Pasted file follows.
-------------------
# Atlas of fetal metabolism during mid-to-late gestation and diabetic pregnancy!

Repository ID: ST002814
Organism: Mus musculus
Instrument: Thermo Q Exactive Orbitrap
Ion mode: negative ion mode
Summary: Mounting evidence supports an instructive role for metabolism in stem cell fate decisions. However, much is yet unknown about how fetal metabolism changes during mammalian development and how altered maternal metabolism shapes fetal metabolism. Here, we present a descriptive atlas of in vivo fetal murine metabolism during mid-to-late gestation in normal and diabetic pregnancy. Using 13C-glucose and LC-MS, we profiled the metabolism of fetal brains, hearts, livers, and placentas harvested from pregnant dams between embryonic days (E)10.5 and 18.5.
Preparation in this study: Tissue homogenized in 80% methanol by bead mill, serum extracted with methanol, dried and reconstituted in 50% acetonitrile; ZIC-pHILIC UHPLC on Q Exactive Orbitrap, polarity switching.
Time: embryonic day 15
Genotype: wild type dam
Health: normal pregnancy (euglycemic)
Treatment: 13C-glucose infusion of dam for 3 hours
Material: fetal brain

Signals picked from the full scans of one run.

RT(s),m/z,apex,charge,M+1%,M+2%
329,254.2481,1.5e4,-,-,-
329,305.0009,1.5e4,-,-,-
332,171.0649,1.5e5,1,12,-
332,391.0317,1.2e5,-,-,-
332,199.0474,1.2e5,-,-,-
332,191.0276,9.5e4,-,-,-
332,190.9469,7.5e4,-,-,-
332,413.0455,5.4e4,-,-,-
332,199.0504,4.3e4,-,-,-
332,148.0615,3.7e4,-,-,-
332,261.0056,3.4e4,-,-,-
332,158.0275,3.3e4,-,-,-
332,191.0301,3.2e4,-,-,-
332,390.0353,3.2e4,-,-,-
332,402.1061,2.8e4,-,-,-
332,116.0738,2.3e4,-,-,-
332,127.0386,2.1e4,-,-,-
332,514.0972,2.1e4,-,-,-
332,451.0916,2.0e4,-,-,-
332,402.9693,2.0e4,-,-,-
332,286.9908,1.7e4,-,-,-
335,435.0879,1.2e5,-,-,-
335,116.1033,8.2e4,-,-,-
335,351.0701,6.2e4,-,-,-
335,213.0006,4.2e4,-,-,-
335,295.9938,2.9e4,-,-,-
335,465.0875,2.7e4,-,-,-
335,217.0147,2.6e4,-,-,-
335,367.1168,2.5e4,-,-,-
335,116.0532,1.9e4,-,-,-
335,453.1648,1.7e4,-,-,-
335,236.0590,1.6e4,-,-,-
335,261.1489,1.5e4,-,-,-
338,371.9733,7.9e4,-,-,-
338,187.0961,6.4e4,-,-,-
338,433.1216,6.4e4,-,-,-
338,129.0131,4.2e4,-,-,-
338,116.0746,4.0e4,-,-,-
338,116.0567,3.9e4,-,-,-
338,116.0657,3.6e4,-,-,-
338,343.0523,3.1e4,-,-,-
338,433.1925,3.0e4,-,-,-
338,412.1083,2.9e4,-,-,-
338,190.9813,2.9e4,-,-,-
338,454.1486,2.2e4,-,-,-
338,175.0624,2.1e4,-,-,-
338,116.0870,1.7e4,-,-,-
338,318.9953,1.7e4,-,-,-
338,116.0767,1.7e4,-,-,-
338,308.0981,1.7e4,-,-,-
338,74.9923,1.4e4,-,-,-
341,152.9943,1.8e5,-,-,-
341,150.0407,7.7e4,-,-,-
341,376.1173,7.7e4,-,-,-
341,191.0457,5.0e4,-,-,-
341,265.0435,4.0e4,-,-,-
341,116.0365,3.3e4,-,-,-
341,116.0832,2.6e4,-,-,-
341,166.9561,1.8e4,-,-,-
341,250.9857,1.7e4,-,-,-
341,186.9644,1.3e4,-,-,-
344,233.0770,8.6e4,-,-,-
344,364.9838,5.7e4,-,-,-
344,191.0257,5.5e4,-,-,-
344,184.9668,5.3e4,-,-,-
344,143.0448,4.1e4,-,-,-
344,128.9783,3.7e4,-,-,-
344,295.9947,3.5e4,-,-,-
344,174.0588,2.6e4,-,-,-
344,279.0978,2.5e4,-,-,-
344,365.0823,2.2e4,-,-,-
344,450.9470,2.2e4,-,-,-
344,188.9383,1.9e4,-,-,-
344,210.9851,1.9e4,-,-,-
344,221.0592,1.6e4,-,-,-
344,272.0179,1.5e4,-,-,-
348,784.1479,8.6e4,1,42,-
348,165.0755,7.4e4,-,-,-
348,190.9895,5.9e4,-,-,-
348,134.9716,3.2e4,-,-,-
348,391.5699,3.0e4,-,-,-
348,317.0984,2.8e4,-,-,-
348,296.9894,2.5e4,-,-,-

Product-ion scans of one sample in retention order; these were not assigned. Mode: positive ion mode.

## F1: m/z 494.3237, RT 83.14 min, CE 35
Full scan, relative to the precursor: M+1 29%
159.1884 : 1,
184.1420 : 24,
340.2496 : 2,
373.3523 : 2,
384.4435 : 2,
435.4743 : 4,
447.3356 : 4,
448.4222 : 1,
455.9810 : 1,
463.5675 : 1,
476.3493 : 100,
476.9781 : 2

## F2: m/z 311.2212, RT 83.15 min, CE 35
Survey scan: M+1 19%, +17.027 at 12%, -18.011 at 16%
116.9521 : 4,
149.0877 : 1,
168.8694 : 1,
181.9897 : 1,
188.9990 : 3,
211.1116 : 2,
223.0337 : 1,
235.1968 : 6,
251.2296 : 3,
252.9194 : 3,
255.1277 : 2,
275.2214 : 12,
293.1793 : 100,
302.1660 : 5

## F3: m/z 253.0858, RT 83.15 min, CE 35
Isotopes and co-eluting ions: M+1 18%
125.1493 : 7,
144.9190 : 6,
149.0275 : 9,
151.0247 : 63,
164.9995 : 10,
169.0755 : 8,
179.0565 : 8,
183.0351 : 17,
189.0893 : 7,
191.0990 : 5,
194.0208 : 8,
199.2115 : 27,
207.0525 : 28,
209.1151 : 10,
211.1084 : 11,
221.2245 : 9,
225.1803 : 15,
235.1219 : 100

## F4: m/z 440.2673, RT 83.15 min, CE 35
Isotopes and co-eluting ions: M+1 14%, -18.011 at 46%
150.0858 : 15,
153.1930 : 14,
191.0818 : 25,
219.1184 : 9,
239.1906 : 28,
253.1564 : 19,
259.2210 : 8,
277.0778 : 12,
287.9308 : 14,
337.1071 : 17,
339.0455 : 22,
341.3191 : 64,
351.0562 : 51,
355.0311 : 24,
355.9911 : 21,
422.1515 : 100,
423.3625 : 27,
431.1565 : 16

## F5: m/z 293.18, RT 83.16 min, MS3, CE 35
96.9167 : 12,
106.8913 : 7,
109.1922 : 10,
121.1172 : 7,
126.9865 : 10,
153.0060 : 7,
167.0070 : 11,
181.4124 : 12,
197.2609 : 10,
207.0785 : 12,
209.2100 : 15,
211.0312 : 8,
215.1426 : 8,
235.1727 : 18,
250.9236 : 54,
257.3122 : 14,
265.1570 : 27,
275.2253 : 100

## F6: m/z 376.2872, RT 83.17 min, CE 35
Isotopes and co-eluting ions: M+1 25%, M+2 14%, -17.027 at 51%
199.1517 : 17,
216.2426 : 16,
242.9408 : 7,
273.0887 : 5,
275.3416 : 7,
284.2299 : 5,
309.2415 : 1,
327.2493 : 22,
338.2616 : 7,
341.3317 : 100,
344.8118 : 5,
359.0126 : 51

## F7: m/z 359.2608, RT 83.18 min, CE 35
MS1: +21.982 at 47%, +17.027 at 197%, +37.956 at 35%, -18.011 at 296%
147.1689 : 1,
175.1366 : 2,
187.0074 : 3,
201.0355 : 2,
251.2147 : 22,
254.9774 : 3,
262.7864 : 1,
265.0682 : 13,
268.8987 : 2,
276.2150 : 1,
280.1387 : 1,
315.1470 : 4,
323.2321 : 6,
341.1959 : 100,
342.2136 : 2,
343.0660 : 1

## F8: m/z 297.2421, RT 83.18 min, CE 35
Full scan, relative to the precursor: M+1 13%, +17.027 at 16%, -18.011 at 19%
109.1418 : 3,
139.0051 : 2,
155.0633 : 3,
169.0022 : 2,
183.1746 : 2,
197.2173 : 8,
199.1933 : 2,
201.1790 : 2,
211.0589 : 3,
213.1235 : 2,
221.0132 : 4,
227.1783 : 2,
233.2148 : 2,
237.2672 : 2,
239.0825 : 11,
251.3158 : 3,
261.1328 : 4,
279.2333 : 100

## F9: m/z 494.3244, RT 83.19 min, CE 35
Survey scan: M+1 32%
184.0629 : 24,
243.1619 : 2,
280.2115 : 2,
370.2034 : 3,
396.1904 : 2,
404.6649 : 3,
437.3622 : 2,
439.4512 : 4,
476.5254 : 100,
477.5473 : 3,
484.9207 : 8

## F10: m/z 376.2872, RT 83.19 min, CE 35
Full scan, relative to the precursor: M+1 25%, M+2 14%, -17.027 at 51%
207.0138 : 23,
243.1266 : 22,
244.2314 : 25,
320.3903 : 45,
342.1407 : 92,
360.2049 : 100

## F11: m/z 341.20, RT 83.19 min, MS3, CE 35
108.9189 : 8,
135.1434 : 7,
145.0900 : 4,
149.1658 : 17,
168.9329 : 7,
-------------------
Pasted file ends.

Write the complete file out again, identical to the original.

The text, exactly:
# Atlas of fetal metabolism during mid-to-late gestation and diabetic pregnancy!

Repository ID: ST002814
Organism: Mus musculus
Instrument: Thermo Q Exactive Orbitrap
Ion mode: negative ion mode
Summary: Mounting evidence supports an instructive role for metabolism in stem cell fate decisions. However, much is yet unknown about how fetal metabolism changes during mammalian development and how altered maternal metabolism shapes fetal metabolism. Here, we present a descriptive atlas of in vivo fetal murine metabolism during mid-to-late gestation in normal and diabetic pregnancy. Using 13C-glucose and LC-MS, we profiled the metabolism of fetal brains, hearts, livers, and placentas harvested from pregnant dams between embryonic days (E)10.5 and 18.5.
Preparation in this study: Tissue homogenized in 80% methanol by bead mill, serum extracted with methanol, dried and reconstituted in 50% acetonitrile; ZIC-pHILIC UHPLC on Q Exactive Orbitrap, polarity switching.
Time: embryonic day 15
Genotype: wild type dam
Health: normal pregnancy (euglycemic)
Treatment: 13C-glucose infusion of dam for 3 hours
Material: fetal brain

Signals picked from the full scans of one run.

RT(s),m/z,apex,charge,M+1%,M+2%
329,254.2481,1.5e4,-,-,-
329,305.0009,1.5e4,-,-,-
332,171.0649,1.5e5,1,12,-
332,391.0317,1.2e5,-,-,-
332,199.0474,1.2e5,-,-,-
332,191.0276,9.5e4,-,-,-
332,190.9469,7.5e4,-,-,-
332,413.0455,5.4e4,-,-,-
332,199.0504,4.3e4,-,-,-
332,148.0615,3.7e4,-,-,-
332,261.0056,3.4e4,-,-,-
332,158.0275,3.3e4,-,-,-
332,191.0301,3.2e4,-,-,-
332,390.0353,3.2e4,-,-,-
332,402.1061,2.8e4,-,-,-
332,116.0738,2.3e4,-,-,-
332,127.0386,2.1e4,-,-,-
332,514.0972,2.1e4,-,-,-
332,451.0916,2.0e4,-,-,-
332,402.9693,2.0e4,-,-,-
332,286.9908,1.7e4,-,-,-
335,435.0879,1.2e5,-,-,-
335,116.1033,8.2e4,-,-,-
335,351.0701,6.2e4,-,-,-
335,213.0006,4.2e4,-,-,-
335,295.9938,2.9e4,-,-,-
335,465.0875,2.7e4,-,-,-
335,217.0147,2.6e4,-,-,-
335,367.1168,2.5e4,-,-,-
335,116.0532,1.9e4,-,-,-
335,453.1648,1.7e4,-,-,-
335,236.0590,1.6e4,-,-,-
335,261.1489,1.5e4,-,-,-
338,371.9733,7.9e4,-,-,-
338,187.0961,6.4e4,-,-,-
338,433.1216,6.4e4,-,-,-
338,129.0131,4.2e4,-,-,-
338,116.0746,4.0e4,-,-,-
338,116.0567,3.9e4,-,-,-
338,116.0657,3.6e4,-,-,-
338,343.0523,3.1e4,-,-,-
338,433.1925,3.0e4,-,-,-
338,412.1083,2.9e4,-,-,-
338,190.9813,2.9e4,-,-,-
338,454.1486,2.2e4,-,-,-
338,175.0624,2.1e4,-,-,-
338,116.0870,1.7e4,-,-,-
338,318.9953,1.7e4,-,-,-
338,116.0767,1.7e4,-,-,-
338,308.0981,1.7e4,-,-,-
338,74.9923,1.4e4,-,-,-
341,152.9943,1.8e5,-,-,-
341,150.0407,7.7e4,-,-,-
341,376.1173,7.7e4,-,-,-
341,191.0457,5.0e4,-,-,-
341,265.0435,4.0e4,-,-,-
341,116.0365,3.3e4,-,-,-
341,116.0832,2.6e4,-,-,-
341,166.9561,1.8e4,-,-,-
341,250.9857,1.7e4,-,-,-
341,186.9644,1.3e4,-,-,-
344,233.0770,8.6e4,-,-,-
344,364.9838,5.7e4,-,-,-
344,191.0257,5.5e4,-,-,-
344,184.9668,5.3e4,-,-,-
344,143.0448,4.1e4,-,-,-
344,128.9783,3.7e4,-,-,-
344,295.9947,3.5e4,-,-,-
344,174.0588,2.6e4,-,-,-
344,279.0978,2.5e4,-,-,-
344,365.0823,2.2e4,-,-,-
344,450.9470,2.2e4,-,-,-
344,188.9383,1.9e4,-,-,-
344,210.9851,1.9e4,-,-,-
344,221.0592,1.6e4,-,-,-
344,272.0179,1.5e4,-,-,-
348,784.1479,8.6e4,1,42,-
348,165.0755,7.4e4,-,-,-
348,190.9895,5.9e4,-,-,-
348,134.9716,3.2e4,-,-,-
348,391.5699,3.0e4,-,-,-
348,317.0984,2.8e4,-,-,-
348,296.9894,2.5e4,-,-,-

Product-ion scans of one sample in retention order; these were not assigned. Mode: positive ion mode.

## F1: m/z 494.3237, RT 83.14 min, CE 35
Full scan, relative to the precursor: M+1 29%
159.1884 : 1,
184.1420 : 24,
340.2496 : 2,
373.3523 : 2,
384.4435 : 2,
435.4743 : 4,
447.3356 : 4,
448.4222 : 1,
455.9810 : 1,
463.5675 : 1,
476.3493 : 100,
476.9781 : 2

## F2: m/z 311.2212, RT 83.15 min, CE 35
Survey scan: M+1 19%, +17.027 at 12%, -18.011 at 16%
116.9521 : 4,
149.0877 : 1,
168.8694 : 1,
181.9897 : 1,
188.9990 : 3,
211.1116 : 2,
223.0337 : 1,
235.1968 : 6,
251.2296 : 3,
252.9194 : 3,
255.1277 : 2,
275.2214 : 12,
293.1793 : 100,
302.1660 : 5

## F3: m/z 253.0858, RT 83.15 min, CE 35
Isotopes and co-eluting ions: M+1 18%
125.1493 : 7,
144.9190 : 6,
149.0275 : 9,
151.0247 : 63,
164.9995 : 10,
169.0755 : 8,
179.0565 : 8,
183.0351 : 17,
189.0893 : 7,
191.0990 : 5,
194.0208 : 8,
199.2115 : 27,
207.0525 : 28,
209.1151 : 10,
211.1084 : 11,
221.2245 : 9,
225.1803 : 15,
235.1219 : 100

## F4: m/z 440.2673, RT 83.15 min, CE 35
Isotopes and co-eluting ions: M+1 14%, -18.011 at 46%
150.0858 : 15,
153.1930 : 14,
191.0818 : 25,
219.1184 : 9,
239.1906 : 28,
253.1564 : 19,
259.2210 : 8,
277.0778 : 12,
287.9308 : 14,
337.1071 : 17,
339.0455 : 22,
341.3191 : 64,
351.0562 : 51,
355.0311 : 24,
355.9911 : 21,
422.1515 : 100,
423.3625 : 27,
431.1565 : 16

## F5: m/z 293.18, RT 83.16 min, MS3, CE 35
96.9167 : 12,
106.8913 : 7,
109.1922 : 10,
121.1172 : 7,
126.9865 : 10,
153.0060 : 7,
167.0070 : 11,
181.4124 : 12,
197.2609 : 10,
207.0785 : 12,
209.2100 : 15,
211.0312 : 8,
215.1426 : 8,
235.1727 : 18,
250.9236 : 54,
257.3122 : 14,
265.1570 : 27,
275.2253 : 100

## F6: m/z 376.2872, RT 83.17 min, CE 35
Isotopes and co-eluting ions: M+1 25%, M+2 14%, -17.027 at 51%
199.1517 : 17,
216.2426 : 16,
242.9408 : 7,
273.0887 : 5,
275.3416 : 7,
284.2299 : 5,
309.2415 : 1,
327.2493 : 22,
338.2616 : 7,
341.3317 : 100,
344.8118 : 5,
359.0126 : 51

## F7: m/z 359.2608, RT 83.18 min, CE 35
MS1: +21.982 at 47%, +17.027 at 197%, +37.956 at 35%, -18.011 at 296%
147.1689 : 1,
175.1366 : 2,
187.0074 : 3,
201.0355 : 2,
251.2147 : 22,
254.9774 : 3,
262.7864 : 1,
265.0682 : 13,
268.8987 : 2,
276.2150 : 1,
280.1387 : 1,
315.1470 : 4,
323.2321 : 6,
341.1959 : 100,
342.2136 : 2,
343.0660 : 1

## F8: m/z 297.2421, RT 83.18 min, CE 35
Full scan, relative to the precursor: M+1 13%, +17.027 at 16%, -18.011 at 19%
109.1418 : 3,
139.0051 : 2,
155.0633 : 3,
169.0022 : 2,
183.1746 : 2,
197.2173 : 8,
199.1933 : 2,
201.1790 : 2,
211.0589 : 3,
213.1235 : 2,
221.0132 : 4,
227.1783 : 2,
233.2148 : 2,
237.2672 : 2,
239.0825 : 11,
251.3158 : 3,
261.1328 : 4,
279.2333 : 100

## F9: m/z 494.3244, RT 83.19 min, CE 35
Survey scan: M+1 32%
184.0629 : 24,
243.1619 : 2,
280.2115 : 2,
370.2034 : 3,
396.1904 : 2,
404.6649 : 3,
437.3622 : 2,
439.4512 : 4,
476.5254 : 100,
477.5473 : 3,
484.9207 : 8

## F10: m/z 376.2872, RT 83.19 min, CE 35
Full scan, relative to the precursor: M+1 25%, M+2 14%, -17.027 at 51%
207.0138 : 23,
243.1266 : 22,
244.2314 : 25,
320.3903 : 45,
342.1407 : 92,
360.2049 : 100

## F11: m/z 341.20, RT 83.19 min, MS3, CE 35
108.9189 : 8,
135.1434 : 7,
145.0900 : 4,
149.1658 : 17,
168.9329 : 7,